If we want skilled workers in Britain, we can’t keep making visas three times more expensive than other nations competing for talent, writes Derin Kocer.
There is a global race for talent. In the face of rapid technological transformation, talent has become a prized commodity more sought after than ever before. Western nations aren’t only competing against adversaries to attract and retain the world’s best professionals, innovators and entrepreneurs, they are also competing with each other.
Talent shortages are evident all over the world. Semiconductor moguls in the US had to delay opening new manufacturing plants due to a shortage of advanced engineers. Meanwhile, British business leaders have been listing “access to talent” as a main challenge to their firms for years. The World Economic Forum estimates that half of the workforce will require some kind of reskilling and training to stay as productive as they are today. With demographic changes demand will only become more acute.
Foreign talent is already the backbone of British business. As shown in our recent report, Job Creators 2023, 39 of our 100 fastest-growing firms – such as Kroo, Zapp and Zilch – have an immigrant founder or co-founder, despite the foreign-born population being under 15 per cent.
Historically, the UK has been a beneficiary of skilled immigration. Immigrants have been job creators, productivity hackers and entrepreneurs. Business ownership rates are higher among immigrants than the native-born population. Studies examining enterprise data show that UK businesses with more immigrants are more likely to increase their productivity and innovate. Britons seem to know this by heart. In the face of all the tough talk on immigration, a recent poll by Kantar Public and Migration Observatory indicates that 60 per cent of the UK public would like to see immigration made easier for “high-skilled workers”.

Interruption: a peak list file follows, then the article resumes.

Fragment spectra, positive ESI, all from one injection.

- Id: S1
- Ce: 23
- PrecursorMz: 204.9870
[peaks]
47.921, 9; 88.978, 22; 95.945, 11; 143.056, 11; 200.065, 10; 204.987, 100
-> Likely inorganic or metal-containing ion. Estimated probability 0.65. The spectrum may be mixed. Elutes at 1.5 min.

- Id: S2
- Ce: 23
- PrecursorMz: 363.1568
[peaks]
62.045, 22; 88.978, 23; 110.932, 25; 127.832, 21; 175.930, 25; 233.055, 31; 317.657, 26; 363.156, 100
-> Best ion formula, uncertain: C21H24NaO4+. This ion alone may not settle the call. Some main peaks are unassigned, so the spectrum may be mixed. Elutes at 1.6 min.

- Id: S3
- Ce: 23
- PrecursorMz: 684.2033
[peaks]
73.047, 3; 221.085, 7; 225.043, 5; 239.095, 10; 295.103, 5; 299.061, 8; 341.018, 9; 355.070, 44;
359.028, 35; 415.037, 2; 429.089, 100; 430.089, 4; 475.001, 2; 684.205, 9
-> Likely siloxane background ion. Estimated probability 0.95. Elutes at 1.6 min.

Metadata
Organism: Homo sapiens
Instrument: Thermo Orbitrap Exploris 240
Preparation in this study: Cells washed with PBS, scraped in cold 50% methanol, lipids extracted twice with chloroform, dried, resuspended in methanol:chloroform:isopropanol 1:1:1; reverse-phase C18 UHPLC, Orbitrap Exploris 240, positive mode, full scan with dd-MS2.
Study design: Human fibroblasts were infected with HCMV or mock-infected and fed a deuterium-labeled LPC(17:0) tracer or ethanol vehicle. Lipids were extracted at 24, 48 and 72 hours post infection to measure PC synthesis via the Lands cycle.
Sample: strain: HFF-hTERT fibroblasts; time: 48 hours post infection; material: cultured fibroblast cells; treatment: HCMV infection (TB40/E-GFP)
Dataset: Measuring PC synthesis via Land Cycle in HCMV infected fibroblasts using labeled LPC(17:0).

Attracting talent is a quality that needs to be mastered. However, with the proposed visa fee increases to pay public sector wage hikes, the government is actively choosing to hinder the UK’s attractiveness. Currently, companies must pay for a sponsorship licence to employ non-UK nationals and pay fees up to £1,476, as well as covering application costs, health surcharge and an immigration skills charge that can go up to £1,000. All of these conspire to make employing immigrants a costly and bureaucratic decision.
The UK already has a dramatically expensive immigration system. For skilled workers on a path to permanent residency, visas can cost nearly three times what they would in Australia, around 12 times in Canada and around 43 times what they would in Germany. According to Gallup, an international pollster, these countries are already more popular destinations for potential migrants. Common sense dictates that the government should be focused on easing fees.
However, the government is making matters worse by increasing the costs for migrants. The planned policy update includes a 15 per cent increase for work and visit visas and a 20 per cent increase for certificates of sponsorship. The health surcharge is also expected to increase by a whopping 66 per cent.
For some time, the Treasury and the Home Office seemed to agree that the visa system should pay for itself. Now, they interpret the immigration system as a way to pay for other government expenses. This is a short-sighted understanding of immigration which does not factor in the fact that high-potential individuals create much more wealth for the UK than they “cost” – by paying taxes and building companies. Skilled migration is an investment with promising returns.
When we first looked at the percentage of foreign-born founders back in 2019, we found that 49 per cent of the UK’s fastest-growing businesses had a foreign-born founder. Rishi Sunak referenced this data to acknowledge the contribution of migrant entrepreneurs to the UK economy in his 2021 Autumn Budget. To ensure that this decline is just a blip and not a trend, Sunak’s Government should be focused on making Britain more attractive for the world’s most talented – not more costly.